WASHINGTON (Reuters) - Americans worried about their incomes as they struggled to find work in September, holding consumer confidence near 2-1/2-year lows and pointing to weak spending in the months ahead.
Other reports on Tuesday on regional manufacturing and services showed some improvement this month, and house prices stabilized in July, supporting hopes that slow growth will continue as long as Europe’s debt crisis does not escalate.
But depressed consumer and business sentiment is holding back recovery. The Conference Board, an industry group, said its index of consumer attitudes was little changed at 45.4 this month from 45.2 in August. Economists had expected a rise to 46.0.
“Consumers appear to have lost some hope in this recovery and may cause them to retrench spending, which could augur poorly for the recovery,” said Millan Mulraine, a senior macro strategist at TD Securities in New York.
Details of the confidence report were mixed. More Americans plan to buy houses over the next six months, but fewer intend to purchase cars and other big-ticket items.
The steep stock market sell-off, political bickering in Washington over budget policy and the worsening debt crisis in Europe all have eroded confidence, viewed as a key gauge of consumer health.
Consumer spending data on Friday will shed more light whether the decline in equities -- with the Standard & Poor’s 500 index down 13 percent since late July -- caused households to hunker down. Consumer spending, which accounts for more than two-thirds of U.S. economic activity, slowed sharply in the second quarter.
Consumer pessimism and a tough jobs market are creating a “titanic” struggle for President Barack Obama in his bid for reelection, his senior campaign adviser, David Axelrod, said on Tuesday.
Markets, however, were focused on Europe’s debt crisis, and hopes the euro zone would beef up a rescue fund lifted U.S. stocks for a second day and pushed government debt prices lower, while the dollar lost ground to the euro.
Increased economic uncertainty is also weighing on confidence among small U.S. businesses. Vistage International said its confidence index, which surveys 1,700 chief executives, fell to a two-year low in the third quarter at 83.5 from a 92.9 reading in the second quarter.
There were glimmers of hope for the economy, which barely grew in the first half of the year, with data showing manufacturing activity in the U.S. central Atlantic region contracted at a slower pace this month.
The Richmond Federal Reserve’s manufacturing index improved to -6 from -10 in August, while activity in the Texas services sector grew solidly this month. The Dallas Fed service sector revenues index rose to 14.1 from 3.2 in August.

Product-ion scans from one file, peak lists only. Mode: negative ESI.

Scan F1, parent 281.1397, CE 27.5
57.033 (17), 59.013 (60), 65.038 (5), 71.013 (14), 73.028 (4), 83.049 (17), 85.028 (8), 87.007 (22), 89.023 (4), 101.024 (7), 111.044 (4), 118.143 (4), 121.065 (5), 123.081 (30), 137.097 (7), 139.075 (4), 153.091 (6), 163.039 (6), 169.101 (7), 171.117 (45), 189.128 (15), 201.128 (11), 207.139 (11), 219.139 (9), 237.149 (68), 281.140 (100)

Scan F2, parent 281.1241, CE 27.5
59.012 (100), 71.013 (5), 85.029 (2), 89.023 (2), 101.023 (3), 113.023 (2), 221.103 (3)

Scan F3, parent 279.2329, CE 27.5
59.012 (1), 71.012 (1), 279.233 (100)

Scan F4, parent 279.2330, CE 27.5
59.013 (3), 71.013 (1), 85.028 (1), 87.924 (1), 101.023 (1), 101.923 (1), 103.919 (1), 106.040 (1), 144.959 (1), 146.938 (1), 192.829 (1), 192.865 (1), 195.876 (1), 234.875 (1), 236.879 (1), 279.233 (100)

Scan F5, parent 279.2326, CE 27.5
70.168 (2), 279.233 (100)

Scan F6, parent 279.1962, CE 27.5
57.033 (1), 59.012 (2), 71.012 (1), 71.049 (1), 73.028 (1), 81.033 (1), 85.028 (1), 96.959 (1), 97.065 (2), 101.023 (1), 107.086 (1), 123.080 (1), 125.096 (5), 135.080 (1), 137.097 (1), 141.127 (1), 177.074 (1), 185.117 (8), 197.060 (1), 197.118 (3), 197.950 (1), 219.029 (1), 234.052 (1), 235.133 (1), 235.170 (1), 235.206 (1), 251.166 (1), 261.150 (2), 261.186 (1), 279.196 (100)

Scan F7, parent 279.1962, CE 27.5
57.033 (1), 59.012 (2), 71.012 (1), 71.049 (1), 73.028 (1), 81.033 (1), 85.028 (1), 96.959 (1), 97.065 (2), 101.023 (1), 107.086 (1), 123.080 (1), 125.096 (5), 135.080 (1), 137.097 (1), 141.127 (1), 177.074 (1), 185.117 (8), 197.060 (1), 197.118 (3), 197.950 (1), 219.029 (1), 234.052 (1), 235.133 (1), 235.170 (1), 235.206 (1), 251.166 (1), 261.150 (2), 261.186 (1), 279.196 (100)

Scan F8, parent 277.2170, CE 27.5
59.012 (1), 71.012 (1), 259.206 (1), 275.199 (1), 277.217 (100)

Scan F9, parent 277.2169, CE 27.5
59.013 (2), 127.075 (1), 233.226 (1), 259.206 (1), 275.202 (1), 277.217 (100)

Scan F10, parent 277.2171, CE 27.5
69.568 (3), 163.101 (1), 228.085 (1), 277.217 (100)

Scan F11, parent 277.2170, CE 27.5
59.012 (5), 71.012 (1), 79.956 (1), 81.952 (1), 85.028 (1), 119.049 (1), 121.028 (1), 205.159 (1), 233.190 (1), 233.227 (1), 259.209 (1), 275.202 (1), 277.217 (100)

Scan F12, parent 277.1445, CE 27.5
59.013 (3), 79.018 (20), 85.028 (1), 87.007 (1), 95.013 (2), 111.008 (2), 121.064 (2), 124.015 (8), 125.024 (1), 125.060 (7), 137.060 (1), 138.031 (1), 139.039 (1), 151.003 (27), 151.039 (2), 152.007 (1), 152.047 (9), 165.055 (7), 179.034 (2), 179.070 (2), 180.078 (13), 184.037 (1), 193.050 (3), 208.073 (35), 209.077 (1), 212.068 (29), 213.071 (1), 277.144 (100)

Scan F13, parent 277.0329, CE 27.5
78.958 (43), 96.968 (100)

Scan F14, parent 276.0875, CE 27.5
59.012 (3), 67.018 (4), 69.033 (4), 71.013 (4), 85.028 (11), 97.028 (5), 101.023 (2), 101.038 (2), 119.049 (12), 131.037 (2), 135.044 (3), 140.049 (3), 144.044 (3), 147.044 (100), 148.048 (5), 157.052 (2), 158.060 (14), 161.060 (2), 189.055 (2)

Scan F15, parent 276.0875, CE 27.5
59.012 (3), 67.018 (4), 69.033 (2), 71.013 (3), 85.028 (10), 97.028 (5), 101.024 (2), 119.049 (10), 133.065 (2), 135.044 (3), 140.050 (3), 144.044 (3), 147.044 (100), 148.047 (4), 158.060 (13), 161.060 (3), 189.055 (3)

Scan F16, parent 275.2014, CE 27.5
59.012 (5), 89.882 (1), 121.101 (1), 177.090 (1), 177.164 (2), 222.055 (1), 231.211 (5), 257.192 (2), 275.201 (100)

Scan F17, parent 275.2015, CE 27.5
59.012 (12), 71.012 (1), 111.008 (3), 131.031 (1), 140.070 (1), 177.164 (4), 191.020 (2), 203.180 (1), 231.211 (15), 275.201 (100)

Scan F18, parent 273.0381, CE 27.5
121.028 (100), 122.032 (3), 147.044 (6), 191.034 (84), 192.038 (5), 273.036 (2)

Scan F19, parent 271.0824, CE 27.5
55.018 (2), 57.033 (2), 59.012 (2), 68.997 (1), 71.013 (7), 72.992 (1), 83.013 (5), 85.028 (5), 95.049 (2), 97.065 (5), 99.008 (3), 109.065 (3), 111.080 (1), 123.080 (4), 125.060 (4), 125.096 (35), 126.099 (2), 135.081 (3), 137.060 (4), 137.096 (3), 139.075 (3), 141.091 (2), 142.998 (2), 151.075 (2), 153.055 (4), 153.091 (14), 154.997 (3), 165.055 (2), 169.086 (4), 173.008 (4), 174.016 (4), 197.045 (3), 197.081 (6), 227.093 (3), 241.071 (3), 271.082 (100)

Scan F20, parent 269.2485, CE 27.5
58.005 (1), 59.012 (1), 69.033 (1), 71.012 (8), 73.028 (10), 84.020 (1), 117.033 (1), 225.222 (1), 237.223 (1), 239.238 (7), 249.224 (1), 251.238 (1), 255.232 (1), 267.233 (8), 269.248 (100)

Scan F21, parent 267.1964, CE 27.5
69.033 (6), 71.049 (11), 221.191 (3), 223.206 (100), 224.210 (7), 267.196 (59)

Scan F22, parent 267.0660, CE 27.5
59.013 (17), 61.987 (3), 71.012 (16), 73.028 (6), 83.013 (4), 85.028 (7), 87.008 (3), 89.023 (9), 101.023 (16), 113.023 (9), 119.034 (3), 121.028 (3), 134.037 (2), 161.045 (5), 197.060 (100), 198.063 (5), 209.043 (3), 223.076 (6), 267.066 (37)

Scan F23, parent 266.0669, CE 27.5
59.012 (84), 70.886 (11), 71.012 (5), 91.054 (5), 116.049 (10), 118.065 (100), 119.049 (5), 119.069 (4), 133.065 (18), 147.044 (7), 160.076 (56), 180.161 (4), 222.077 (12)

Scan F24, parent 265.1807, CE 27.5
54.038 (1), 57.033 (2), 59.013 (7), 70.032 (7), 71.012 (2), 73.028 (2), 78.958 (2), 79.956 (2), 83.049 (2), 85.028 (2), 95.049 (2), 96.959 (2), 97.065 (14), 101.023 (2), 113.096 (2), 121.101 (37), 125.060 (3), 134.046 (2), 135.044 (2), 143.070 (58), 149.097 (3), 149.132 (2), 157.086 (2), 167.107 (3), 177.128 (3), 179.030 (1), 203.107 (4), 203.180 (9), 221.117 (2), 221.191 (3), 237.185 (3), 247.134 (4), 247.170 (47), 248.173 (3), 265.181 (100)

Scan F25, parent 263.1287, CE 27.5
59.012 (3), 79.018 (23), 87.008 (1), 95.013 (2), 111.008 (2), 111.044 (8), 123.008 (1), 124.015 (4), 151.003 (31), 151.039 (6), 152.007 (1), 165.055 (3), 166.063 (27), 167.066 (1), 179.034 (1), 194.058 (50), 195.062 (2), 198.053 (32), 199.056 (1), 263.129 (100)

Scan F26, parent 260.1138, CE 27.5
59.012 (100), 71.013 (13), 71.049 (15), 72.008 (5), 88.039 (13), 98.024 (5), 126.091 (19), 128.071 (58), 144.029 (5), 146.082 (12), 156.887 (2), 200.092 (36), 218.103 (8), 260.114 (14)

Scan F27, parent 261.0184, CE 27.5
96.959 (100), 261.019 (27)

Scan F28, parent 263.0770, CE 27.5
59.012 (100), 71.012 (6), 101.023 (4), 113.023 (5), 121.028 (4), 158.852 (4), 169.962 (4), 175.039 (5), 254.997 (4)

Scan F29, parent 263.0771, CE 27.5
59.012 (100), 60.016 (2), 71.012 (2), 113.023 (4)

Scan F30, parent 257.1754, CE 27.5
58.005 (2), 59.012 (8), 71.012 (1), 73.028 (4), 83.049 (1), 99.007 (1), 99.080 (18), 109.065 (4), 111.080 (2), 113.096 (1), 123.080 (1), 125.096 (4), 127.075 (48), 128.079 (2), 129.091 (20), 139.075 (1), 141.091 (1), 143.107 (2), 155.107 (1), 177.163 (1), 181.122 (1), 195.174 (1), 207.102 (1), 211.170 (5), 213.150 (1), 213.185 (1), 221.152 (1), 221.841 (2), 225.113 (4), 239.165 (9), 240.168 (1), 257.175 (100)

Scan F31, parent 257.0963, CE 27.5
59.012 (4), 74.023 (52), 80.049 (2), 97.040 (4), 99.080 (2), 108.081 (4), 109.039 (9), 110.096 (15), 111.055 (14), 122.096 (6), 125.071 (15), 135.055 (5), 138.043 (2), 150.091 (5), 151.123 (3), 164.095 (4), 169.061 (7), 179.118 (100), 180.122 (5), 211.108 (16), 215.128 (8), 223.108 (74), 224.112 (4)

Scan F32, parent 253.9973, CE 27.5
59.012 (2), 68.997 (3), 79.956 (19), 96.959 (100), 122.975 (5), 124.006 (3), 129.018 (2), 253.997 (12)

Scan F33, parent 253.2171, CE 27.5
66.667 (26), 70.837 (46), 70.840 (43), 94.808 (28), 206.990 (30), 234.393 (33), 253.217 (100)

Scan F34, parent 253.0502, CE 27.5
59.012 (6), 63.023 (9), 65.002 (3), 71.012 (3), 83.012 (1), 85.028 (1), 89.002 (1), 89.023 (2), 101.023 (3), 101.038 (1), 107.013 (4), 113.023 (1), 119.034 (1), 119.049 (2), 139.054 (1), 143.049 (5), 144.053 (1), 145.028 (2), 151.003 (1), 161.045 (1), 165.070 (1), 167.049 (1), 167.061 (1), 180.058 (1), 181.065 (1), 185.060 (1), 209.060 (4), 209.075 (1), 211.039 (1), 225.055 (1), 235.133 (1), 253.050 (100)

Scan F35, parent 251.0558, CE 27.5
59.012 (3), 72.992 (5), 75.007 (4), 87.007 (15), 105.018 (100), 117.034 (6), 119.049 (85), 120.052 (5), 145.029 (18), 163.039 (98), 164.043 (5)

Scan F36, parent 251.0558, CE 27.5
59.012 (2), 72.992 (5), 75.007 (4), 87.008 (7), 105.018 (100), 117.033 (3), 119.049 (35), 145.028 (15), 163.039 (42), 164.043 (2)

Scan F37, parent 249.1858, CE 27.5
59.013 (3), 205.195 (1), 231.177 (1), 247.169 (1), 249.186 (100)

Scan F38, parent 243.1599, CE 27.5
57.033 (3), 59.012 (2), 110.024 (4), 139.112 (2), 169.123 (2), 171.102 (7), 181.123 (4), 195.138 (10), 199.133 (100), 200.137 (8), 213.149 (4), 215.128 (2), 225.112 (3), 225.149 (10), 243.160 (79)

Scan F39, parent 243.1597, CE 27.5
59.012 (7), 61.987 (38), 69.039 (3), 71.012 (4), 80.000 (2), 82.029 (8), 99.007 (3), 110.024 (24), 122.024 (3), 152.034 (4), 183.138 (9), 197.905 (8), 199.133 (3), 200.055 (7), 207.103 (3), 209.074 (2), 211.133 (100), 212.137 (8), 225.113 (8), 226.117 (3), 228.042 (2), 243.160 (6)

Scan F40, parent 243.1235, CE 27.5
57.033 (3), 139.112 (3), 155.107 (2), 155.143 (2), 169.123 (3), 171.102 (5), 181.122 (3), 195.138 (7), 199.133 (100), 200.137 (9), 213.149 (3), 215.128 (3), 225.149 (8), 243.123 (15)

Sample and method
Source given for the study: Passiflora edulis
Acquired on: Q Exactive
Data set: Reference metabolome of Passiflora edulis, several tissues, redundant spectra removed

There were signs of stability in the housing market, with the S&P/Case Shiller composite index of single-family homes in 20 metropolitan areas unchanged in July on a seasonally adjusted basis.
Unadjusted prices in the 20 cities rose 0.9 percent.
But Yale University economist Robert Shiller, who co-founded the index, said U.S. house prices might fall further given the range of uncertainties hampering the market.
“There’s a lot of people that are worried about their jobs and that’s why the outlook for housing is not for any resumption of a boom any time soon,” he told Reuters Insider.
In a sign that the labor market remains challenging, the jobs-hard-to-get index in the Conference Board survey rose to 50.0, the highest level since May 1983, from 48.5 the previous month. The labor market differential -- the percent reporting jobs plentiful less the percent reporting jobs hard-to-get -- widened to -44.5 in September from -43.7 in August.
“It’s a bad sign for September payrolls. It’s consistent with what we saw in the trend in jobless claims, which have risen also in recent weeks,” said Daniel Silver, an economist at JPMorgan in New York.
The government will issue its closely watch monthly payrolls report for September on October 7.
Nissan Motor Co Chief Executive Carlos Ghosn said U.S. auto sales are holding their ground and should improve in 2012.
“So far there is no sign of weakening in the automotive sector, so at the end of September I think this industry is going to be way in advance compared to last year,” Ghosn said in a Reuters Insider interview.
Retailers gave mixed views on consumer spending. Walgreen Co, the largest U.S. drugstore chain, reported a healthy rise in sales in its latest quarter and an increase in the number of shoppers.
But the chief executive of Best Buy Co, Brian Dunn, told Reuters that the weak economy makes the retail outlook for the holiday more difficult.
“The consumer is being really careful about where he or she is spending the dollars, and I think that will continue through the holidays,” Dunn said.
Additional reporting by Margaret Chadbourn; Editing by Andrea Ricci, Dan Grebler, Leslie Adler